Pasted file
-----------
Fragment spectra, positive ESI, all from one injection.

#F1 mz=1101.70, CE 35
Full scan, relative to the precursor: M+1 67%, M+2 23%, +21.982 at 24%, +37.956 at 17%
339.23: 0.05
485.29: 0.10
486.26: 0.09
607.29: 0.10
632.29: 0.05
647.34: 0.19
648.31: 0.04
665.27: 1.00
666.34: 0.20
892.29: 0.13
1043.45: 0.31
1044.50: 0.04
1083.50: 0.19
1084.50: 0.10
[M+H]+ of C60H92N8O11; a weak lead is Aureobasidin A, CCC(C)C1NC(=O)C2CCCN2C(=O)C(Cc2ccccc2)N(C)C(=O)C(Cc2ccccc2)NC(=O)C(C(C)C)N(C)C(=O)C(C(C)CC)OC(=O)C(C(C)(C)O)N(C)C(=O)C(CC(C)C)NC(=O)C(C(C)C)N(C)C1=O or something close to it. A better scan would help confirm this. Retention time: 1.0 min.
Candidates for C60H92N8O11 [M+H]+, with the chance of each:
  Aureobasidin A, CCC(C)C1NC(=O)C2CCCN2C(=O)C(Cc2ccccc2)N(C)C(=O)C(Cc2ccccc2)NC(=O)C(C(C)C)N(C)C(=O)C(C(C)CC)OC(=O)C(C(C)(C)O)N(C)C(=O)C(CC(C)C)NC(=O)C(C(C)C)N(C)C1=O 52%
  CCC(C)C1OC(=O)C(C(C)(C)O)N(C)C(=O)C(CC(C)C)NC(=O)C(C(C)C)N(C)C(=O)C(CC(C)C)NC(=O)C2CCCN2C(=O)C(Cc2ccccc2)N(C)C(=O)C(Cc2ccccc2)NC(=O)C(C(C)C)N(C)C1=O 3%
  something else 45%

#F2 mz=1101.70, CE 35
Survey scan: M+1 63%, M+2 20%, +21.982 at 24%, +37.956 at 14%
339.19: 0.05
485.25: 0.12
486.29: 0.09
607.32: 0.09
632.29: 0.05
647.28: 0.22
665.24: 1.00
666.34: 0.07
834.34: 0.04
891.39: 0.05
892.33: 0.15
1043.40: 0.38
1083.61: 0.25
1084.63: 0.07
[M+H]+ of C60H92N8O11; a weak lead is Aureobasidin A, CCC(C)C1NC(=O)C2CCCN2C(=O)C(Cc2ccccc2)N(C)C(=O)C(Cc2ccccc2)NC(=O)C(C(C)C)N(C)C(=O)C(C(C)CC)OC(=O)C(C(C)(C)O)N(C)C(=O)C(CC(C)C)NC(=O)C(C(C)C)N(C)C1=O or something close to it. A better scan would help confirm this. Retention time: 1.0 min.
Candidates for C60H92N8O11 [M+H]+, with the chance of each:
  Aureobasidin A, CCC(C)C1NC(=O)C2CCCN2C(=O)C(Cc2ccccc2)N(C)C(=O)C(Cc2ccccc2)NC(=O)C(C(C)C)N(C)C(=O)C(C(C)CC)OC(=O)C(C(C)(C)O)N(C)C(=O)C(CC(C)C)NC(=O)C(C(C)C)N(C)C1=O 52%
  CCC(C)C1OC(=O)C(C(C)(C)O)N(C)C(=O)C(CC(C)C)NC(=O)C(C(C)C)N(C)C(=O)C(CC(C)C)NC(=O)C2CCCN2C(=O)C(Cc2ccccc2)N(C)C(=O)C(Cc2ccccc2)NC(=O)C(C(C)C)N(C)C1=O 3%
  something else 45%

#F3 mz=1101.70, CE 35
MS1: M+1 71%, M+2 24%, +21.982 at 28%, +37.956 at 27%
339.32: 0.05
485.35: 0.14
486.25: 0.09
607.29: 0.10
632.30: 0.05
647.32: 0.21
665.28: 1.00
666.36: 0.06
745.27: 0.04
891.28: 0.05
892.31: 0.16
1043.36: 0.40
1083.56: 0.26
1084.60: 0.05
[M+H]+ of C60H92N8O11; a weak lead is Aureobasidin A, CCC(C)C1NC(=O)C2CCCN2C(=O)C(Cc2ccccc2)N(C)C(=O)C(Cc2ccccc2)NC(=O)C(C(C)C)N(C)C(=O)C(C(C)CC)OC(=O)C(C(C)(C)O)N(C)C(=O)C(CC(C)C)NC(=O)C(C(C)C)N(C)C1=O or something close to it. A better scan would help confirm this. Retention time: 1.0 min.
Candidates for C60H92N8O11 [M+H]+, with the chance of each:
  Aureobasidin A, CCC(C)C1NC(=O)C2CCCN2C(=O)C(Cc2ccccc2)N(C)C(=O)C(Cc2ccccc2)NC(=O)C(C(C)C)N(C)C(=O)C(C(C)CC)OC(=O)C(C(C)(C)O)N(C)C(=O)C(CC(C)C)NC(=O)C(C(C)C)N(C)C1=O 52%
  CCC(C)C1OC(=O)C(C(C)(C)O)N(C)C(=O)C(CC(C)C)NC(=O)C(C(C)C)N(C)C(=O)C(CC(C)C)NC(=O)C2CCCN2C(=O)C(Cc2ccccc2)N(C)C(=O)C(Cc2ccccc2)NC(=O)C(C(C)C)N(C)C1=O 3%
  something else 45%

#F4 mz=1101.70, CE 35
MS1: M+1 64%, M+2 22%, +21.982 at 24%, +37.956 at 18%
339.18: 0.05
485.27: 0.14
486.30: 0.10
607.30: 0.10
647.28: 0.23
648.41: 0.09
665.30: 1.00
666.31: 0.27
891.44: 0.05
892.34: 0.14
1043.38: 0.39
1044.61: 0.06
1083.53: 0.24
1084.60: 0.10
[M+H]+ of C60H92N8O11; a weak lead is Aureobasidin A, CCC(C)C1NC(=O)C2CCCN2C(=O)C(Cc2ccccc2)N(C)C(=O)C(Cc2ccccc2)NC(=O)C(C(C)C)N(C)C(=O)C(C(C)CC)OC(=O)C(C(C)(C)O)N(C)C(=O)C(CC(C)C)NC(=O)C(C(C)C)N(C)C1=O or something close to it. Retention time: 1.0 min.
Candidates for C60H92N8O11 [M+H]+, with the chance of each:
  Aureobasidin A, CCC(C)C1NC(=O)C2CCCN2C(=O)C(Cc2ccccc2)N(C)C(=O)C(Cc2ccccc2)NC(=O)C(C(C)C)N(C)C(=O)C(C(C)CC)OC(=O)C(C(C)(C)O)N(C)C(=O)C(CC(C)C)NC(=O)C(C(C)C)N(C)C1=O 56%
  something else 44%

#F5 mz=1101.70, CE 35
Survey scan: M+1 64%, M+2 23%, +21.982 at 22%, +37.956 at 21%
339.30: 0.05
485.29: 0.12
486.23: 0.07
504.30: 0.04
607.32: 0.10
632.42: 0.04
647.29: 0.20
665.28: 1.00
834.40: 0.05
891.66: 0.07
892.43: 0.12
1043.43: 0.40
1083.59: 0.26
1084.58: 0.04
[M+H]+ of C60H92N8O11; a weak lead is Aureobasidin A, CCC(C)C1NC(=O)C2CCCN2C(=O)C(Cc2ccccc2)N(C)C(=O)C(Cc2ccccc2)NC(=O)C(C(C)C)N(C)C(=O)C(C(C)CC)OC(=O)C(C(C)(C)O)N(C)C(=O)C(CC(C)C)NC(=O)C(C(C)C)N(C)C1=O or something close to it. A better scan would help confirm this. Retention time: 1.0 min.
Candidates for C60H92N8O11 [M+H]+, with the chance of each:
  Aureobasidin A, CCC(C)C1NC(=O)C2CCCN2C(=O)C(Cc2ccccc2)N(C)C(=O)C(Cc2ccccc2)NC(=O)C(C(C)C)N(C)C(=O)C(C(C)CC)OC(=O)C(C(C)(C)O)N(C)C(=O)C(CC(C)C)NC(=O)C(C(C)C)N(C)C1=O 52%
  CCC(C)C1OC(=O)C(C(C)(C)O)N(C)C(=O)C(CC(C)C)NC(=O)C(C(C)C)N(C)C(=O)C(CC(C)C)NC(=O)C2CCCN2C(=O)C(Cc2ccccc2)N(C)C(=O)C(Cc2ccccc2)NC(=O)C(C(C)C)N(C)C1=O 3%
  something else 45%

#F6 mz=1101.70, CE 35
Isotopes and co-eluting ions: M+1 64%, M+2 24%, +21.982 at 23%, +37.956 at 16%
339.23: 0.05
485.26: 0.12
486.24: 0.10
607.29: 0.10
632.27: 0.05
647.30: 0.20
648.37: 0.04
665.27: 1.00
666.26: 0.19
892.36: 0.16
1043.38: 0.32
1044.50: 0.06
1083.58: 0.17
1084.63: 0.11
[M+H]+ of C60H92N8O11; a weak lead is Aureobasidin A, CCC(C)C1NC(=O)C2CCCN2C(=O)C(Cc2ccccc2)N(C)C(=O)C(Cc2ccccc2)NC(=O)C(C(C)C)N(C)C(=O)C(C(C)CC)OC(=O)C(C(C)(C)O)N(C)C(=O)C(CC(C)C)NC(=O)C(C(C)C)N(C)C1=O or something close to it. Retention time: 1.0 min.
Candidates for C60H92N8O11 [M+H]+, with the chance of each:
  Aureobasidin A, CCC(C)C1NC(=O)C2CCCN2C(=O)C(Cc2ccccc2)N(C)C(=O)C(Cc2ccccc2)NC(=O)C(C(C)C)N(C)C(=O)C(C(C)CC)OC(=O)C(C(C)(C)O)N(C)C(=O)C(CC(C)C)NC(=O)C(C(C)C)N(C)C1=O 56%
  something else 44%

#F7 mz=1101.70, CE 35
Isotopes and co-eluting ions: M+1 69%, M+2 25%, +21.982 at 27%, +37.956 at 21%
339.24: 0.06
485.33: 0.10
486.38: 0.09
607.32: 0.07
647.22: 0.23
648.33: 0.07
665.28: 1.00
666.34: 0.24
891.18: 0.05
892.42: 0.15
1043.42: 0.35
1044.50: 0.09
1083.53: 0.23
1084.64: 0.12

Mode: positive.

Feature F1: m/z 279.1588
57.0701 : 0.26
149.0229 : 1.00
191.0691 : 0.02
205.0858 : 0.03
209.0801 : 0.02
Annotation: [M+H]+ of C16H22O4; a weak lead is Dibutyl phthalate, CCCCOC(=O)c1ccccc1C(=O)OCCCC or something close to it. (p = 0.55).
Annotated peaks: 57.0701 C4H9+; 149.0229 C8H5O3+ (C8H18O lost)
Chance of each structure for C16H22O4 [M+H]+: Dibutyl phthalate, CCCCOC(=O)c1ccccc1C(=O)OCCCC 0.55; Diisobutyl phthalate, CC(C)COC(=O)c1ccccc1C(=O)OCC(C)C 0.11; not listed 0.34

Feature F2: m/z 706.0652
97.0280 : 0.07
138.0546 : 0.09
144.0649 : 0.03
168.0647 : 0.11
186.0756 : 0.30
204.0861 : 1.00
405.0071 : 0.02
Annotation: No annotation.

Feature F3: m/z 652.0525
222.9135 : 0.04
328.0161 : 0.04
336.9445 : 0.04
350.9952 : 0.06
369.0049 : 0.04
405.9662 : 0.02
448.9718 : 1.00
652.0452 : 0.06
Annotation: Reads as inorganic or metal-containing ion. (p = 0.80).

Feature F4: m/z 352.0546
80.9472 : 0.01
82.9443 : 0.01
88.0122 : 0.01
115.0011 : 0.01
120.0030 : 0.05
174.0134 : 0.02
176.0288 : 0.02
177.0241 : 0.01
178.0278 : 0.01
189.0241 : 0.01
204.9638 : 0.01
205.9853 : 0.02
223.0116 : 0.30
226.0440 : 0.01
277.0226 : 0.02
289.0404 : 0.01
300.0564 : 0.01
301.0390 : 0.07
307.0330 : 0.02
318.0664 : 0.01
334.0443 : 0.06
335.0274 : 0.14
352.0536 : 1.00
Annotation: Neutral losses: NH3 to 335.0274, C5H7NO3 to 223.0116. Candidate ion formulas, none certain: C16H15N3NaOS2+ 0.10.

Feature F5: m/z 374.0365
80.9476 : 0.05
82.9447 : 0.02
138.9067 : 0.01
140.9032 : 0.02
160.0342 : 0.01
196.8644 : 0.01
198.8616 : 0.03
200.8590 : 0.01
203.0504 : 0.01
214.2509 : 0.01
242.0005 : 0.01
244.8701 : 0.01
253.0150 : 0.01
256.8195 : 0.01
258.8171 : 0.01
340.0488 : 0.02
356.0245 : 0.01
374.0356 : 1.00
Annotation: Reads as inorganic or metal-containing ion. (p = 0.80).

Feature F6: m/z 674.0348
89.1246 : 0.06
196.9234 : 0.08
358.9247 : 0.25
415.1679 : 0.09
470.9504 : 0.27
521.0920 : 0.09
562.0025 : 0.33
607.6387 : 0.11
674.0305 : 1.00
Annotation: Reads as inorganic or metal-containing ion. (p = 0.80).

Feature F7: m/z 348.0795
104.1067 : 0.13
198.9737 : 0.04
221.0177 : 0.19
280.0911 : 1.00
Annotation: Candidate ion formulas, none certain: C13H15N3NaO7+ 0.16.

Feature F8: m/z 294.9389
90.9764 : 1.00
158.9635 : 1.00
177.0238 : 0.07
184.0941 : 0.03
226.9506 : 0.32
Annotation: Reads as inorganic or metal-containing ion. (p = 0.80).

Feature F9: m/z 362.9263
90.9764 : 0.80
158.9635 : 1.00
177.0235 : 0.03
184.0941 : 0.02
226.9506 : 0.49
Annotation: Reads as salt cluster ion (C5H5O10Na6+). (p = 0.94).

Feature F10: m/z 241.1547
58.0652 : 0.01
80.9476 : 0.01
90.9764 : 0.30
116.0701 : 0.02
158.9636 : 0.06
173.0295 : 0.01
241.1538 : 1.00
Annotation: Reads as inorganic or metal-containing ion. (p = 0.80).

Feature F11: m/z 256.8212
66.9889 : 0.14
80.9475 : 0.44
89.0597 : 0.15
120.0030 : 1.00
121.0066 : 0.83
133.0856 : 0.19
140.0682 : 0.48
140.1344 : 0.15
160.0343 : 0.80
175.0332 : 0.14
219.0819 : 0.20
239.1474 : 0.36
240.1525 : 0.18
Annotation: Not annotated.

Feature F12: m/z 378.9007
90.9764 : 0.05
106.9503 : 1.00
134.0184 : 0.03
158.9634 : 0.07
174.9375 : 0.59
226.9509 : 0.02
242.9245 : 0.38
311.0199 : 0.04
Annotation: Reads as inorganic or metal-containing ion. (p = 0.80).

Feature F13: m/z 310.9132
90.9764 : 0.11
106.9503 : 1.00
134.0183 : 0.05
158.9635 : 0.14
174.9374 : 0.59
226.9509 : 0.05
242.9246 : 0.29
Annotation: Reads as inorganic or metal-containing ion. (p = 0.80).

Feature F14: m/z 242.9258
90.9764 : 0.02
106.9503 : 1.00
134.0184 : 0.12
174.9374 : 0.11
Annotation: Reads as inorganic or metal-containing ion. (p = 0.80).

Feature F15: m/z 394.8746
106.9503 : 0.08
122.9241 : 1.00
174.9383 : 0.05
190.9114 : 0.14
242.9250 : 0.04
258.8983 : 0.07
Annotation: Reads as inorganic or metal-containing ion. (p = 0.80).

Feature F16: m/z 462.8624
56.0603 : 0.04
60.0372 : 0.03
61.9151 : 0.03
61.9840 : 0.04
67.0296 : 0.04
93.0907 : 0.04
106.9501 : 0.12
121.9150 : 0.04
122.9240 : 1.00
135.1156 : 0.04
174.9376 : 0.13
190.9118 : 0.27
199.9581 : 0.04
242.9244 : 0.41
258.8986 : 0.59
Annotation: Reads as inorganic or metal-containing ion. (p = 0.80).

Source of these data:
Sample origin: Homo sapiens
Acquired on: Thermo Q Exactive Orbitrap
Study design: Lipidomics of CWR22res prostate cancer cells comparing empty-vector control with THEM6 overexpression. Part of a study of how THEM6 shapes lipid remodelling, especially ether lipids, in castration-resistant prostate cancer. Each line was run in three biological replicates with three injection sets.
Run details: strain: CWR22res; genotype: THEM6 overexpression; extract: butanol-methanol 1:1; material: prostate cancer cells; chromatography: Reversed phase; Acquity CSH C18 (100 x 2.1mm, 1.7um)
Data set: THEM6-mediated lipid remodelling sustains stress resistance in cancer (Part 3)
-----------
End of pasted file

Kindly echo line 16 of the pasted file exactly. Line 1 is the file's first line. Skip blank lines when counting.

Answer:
1083.50: 0.19